Is CBD Good for Anx­i­ety?

EatingWell - - FRESH | FIX - —Chris­tine Yu

De­rived from the same plant as mar­i­juana and hemp, cannabid­iol oil (aka CBD oil, sold in drops, sup­ple­ments and added to food) is touted for its

agita-quelling pow­ers, with­out the high. Much of the sup­port­ing ev­i­dence comes from an­i­mal stud­ies, but there’s some promis­ing hu­man re­search too. One small study found that peo­ple with so­cial anx­i­ety ex­pe­ri­enced fewer symp­toms, in­clud­ing cog­ni­tive im­pair­ment and neg­a­tive self-talk, when they took a CBD sup­ple­ment be­fore speak­ing in pub­lic. Re­search sug­gests CBD in­creases anan­damide, a feel-good brain chem­i­cal. It may also in­flu­ence the re­lease of neu­ro­trans­mit­ters that con­trol mood and be­hav­ior, and change blood flow to brain re­gions linked to fear and anx­i­ety.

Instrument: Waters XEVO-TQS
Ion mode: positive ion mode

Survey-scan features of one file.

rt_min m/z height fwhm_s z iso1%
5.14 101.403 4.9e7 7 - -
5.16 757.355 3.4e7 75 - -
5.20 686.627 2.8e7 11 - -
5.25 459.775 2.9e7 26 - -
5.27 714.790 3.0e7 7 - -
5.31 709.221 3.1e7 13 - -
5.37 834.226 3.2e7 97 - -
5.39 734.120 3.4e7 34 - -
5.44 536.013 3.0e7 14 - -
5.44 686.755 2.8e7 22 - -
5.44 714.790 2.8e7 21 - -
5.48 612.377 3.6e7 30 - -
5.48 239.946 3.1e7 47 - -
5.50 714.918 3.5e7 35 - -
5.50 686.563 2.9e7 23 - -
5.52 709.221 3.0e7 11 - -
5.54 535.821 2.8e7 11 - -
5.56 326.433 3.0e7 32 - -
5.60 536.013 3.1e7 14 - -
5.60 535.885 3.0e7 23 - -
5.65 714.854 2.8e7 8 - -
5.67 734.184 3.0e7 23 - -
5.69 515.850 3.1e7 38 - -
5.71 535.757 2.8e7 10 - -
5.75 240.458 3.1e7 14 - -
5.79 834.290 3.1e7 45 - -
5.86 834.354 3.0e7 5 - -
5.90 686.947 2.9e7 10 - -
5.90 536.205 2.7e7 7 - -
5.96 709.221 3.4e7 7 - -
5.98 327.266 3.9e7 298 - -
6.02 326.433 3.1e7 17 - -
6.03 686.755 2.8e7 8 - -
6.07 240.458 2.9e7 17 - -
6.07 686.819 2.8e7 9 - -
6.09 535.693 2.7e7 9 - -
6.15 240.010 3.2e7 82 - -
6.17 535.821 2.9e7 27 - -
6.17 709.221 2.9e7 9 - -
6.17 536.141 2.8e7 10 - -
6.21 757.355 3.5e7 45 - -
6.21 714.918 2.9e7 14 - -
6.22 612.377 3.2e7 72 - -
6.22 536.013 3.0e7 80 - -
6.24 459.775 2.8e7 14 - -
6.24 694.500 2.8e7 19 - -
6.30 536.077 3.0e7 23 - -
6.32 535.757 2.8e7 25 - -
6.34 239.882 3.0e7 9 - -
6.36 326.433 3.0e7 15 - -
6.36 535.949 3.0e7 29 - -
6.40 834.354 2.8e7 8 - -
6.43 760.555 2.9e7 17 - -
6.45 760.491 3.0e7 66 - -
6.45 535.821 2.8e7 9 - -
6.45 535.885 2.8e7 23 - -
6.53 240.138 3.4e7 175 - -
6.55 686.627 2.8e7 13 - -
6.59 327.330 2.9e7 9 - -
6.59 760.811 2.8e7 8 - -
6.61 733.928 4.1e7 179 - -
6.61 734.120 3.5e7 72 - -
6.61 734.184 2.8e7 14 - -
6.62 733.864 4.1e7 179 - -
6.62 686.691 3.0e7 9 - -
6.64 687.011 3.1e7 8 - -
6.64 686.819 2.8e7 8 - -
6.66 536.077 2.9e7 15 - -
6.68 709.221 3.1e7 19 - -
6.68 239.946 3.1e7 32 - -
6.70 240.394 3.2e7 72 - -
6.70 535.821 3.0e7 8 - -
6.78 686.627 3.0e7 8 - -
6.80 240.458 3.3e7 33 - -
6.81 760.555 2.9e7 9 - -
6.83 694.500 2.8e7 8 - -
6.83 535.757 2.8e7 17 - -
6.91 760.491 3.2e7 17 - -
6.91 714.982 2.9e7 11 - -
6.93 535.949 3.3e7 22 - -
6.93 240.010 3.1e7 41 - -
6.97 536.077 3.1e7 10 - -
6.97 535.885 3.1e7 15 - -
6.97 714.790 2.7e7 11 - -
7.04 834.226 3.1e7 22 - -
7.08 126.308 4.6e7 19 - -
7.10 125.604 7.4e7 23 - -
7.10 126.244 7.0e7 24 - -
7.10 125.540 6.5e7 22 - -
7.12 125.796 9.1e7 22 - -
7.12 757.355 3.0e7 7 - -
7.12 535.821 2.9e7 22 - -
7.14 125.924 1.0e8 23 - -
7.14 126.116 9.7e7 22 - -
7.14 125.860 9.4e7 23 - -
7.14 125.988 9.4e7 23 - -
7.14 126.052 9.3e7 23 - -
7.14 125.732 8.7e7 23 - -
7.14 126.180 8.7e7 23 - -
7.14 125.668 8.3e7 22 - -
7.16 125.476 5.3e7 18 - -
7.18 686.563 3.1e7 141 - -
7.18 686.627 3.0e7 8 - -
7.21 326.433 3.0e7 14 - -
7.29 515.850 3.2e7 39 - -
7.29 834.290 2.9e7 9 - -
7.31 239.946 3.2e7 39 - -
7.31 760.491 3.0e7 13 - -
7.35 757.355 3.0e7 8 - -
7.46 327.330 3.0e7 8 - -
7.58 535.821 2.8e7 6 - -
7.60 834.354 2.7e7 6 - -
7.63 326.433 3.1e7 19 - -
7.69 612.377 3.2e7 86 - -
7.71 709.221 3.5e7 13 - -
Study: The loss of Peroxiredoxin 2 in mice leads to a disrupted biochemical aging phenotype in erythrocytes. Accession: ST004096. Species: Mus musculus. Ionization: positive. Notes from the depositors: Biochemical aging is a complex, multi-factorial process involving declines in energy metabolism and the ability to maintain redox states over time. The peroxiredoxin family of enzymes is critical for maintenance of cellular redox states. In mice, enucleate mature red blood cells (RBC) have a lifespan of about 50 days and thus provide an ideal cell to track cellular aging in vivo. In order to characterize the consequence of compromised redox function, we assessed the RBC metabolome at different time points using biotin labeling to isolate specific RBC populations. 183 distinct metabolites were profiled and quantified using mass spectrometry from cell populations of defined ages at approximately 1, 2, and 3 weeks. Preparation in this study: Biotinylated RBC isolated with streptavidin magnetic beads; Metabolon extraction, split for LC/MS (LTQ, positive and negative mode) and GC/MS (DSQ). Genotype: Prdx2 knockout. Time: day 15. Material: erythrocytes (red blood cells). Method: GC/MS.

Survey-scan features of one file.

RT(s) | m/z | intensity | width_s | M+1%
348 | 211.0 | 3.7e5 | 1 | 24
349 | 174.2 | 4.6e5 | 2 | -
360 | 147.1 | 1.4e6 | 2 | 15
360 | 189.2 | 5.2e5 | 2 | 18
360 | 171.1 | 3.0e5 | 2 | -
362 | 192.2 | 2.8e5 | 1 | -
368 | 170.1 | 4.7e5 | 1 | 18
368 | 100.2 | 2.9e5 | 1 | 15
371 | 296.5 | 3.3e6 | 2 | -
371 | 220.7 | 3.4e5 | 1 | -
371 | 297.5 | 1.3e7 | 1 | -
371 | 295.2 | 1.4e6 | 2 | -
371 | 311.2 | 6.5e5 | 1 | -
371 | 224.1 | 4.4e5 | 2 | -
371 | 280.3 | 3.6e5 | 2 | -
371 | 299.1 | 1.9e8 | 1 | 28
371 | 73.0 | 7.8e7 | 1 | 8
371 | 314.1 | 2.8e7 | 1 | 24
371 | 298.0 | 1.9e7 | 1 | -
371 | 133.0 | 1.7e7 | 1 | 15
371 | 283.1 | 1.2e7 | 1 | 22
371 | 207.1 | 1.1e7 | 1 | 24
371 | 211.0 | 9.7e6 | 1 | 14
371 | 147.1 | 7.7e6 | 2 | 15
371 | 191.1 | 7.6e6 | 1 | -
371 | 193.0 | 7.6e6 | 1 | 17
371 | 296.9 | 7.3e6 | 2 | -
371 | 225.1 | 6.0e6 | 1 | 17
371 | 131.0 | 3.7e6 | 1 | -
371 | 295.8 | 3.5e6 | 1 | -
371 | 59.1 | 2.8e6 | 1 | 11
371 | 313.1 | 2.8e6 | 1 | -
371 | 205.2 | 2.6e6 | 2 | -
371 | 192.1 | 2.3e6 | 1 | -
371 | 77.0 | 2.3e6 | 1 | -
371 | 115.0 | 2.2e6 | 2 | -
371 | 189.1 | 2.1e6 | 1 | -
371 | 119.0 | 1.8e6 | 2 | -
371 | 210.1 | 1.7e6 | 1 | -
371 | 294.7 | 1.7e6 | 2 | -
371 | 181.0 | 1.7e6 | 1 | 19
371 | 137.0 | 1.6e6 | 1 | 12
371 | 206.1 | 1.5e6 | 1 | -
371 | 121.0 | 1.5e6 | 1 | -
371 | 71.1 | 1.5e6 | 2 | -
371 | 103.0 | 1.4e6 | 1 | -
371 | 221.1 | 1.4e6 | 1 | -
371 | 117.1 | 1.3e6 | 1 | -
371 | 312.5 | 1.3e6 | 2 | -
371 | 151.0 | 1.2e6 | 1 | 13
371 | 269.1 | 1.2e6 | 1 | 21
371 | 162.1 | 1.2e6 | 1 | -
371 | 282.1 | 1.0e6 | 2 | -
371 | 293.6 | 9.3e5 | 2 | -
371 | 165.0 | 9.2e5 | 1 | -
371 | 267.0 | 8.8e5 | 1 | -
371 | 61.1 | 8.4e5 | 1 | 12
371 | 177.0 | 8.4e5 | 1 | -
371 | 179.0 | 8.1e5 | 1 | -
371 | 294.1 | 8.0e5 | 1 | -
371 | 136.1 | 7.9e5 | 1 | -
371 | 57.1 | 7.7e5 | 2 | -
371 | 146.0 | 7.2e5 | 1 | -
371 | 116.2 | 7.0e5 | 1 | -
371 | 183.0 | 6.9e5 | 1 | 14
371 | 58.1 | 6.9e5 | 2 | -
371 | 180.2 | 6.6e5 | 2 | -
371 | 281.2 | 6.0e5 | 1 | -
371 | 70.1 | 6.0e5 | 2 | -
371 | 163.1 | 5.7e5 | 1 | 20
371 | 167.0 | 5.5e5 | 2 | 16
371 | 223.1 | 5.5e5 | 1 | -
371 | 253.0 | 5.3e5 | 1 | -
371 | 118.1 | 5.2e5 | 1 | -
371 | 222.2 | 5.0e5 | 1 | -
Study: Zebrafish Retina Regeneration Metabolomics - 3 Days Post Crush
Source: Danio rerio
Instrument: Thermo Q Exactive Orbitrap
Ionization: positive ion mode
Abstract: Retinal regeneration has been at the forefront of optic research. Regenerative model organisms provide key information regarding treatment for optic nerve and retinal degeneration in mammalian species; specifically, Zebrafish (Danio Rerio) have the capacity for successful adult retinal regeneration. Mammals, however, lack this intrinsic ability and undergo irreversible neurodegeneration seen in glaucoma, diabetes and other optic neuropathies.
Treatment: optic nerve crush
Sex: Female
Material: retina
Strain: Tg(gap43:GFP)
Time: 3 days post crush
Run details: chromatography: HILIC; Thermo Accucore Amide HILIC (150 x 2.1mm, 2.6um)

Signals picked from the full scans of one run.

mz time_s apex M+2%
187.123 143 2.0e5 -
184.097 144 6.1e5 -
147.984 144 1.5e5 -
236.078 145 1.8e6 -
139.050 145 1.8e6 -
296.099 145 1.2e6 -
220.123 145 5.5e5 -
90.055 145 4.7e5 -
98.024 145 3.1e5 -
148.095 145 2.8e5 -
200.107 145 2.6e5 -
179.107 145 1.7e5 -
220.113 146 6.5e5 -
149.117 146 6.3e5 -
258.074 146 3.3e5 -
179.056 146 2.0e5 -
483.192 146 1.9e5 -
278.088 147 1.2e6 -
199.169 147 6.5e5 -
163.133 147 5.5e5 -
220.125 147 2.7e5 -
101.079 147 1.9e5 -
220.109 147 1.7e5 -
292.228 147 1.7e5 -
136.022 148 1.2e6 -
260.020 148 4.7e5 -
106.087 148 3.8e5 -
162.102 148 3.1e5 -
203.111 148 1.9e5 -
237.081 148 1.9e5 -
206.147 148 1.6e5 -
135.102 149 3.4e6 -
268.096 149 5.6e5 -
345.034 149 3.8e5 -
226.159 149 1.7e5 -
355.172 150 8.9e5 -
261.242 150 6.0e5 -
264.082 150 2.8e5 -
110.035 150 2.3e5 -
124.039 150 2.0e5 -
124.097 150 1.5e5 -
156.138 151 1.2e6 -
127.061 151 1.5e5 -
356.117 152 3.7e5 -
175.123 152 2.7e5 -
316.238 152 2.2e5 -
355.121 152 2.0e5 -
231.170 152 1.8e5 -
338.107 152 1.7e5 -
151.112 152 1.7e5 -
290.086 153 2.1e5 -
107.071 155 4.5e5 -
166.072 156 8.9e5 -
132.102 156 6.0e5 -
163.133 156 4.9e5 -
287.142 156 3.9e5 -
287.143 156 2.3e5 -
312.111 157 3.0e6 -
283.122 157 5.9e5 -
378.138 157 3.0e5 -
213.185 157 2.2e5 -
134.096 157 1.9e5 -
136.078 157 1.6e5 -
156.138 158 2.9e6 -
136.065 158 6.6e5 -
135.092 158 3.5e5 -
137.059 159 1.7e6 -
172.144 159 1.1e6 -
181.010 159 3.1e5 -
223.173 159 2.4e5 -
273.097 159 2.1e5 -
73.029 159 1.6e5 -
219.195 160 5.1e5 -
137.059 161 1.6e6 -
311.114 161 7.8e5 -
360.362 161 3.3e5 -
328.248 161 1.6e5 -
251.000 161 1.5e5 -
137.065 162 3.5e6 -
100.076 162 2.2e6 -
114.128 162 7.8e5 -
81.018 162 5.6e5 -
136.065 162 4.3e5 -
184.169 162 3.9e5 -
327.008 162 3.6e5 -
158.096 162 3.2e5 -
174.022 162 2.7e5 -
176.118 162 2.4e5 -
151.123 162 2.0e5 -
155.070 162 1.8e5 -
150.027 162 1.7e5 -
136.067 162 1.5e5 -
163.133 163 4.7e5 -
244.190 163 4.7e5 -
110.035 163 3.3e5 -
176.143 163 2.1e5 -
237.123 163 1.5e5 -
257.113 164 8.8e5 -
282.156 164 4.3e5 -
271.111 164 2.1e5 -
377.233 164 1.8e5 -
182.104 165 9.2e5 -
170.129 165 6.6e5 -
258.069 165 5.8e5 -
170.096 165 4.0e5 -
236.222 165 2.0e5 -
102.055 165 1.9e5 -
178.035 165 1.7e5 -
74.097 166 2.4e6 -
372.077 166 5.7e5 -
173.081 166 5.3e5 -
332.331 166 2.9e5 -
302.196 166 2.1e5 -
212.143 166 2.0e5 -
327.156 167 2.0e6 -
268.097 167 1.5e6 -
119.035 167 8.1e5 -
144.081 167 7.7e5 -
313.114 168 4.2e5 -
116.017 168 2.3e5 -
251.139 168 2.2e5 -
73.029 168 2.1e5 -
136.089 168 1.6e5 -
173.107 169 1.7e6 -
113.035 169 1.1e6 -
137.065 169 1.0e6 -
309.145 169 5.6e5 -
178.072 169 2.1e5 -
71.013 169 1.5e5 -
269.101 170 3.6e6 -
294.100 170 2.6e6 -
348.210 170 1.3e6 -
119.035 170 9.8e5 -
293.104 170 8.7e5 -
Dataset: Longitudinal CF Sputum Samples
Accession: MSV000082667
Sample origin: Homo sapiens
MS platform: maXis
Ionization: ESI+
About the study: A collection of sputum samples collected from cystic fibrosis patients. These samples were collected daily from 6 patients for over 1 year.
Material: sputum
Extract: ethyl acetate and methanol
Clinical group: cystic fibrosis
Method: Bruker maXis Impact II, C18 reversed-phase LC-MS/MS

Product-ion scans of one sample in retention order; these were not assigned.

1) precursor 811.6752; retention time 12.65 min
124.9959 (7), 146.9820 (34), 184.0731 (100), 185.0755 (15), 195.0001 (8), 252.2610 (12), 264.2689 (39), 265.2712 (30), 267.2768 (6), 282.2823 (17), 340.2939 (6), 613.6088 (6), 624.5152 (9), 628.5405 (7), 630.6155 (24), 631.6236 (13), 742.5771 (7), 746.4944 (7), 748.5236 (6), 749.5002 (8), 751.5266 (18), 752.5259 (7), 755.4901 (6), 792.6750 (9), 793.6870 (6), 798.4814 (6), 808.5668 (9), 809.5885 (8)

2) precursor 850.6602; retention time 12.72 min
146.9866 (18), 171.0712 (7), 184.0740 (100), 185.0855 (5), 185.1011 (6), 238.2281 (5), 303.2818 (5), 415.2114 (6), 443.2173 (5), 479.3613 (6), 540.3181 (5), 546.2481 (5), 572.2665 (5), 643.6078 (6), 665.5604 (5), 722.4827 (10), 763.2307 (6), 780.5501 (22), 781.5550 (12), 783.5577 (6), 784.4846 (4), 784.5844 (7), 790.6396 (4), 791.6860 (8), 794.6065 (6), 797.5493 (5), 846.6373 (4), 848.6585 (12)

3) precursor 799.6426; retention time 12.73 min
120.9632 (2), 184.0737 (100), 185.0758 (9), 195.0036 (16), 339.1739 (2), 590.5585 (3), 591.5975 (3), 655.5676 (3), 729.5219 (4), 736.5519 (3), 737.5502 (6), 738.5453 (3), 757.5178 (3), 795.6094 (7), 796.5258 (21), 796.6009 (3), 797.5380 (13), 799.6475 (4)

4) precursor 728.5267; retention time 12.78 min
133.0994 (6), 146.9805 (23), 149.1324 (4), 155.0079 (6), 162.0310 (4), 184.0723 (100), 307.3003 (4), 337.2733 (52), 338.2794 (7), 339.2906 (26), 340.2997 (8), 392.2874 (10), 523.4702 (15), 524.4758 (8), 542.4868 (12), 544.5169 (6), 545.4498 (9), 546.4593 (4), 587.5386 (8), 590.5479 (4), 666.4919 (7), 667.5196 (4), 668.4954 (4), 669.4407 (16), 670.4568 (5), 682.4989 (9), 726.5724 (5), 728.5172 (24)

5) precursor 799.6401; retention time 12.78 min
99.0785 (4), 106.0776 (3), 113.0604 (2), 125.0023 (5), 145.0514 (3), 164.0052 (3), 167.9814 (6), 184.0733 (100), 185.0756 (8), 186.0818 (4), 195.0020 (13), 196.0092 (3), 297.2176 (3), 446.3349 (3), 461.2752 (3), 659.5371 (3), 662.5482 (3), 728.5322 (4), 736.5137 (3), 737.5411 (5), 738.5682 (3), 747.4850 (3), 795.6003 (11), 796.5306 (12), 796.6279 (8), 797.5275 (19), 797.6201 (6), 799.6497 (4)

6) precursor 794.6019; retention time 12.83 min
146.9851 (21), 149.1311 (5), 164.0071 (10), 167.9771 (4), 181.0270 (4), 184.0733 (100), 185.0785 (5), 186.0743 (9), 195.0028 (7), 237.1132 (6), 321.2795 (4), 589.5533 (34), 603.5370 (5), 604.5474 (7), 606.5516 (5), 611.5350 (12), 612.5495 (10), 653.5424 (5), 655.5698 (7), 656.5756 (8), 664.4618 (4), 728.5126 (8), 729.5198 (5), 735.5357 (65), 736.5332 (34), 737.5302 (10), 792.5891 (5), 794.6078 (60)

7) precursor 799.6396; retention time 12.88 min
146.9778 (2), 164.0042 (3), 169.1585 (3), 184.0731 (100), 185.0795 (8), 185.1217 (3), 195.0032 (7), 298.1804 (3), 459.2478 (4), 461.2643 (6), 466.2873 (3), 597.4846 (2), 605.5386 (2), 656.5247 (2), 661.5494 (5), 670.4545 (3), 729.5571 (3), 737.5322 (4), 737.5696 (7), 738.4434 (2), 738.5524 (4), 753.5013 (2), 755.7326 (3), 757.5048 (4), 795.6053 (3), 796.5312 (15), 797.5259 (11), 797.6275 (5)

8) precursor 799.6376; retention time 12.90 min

Should you try it? Ex­perts aren’t ready to rec­om­mend it—yet. “Over-the-counter prod­ucts may not be the right dose, might in­ter­act with other med­i­ca­tions and could con­tain THC, which can make some peo­ple anx­ious,” says Es­ther Bless­ing, M.D., PH.D., an as­sis­tant pro­fes­sor of psy­chi­a­try at the New York Univer­sity School of Medicine. Still, she and other re­searchers are ex­cited for the fu­ture of CBD. “I’ve never come across a drug as promis­ing as CBD to treat such a range of neu­ropsy­chi­atric dis­or­ders, in­clud­ing anx­i­ety,” she says. If you want to try it, check your lo­cal laws (it’s not le­gal ev­ery­where) and con­sult your doc­tor.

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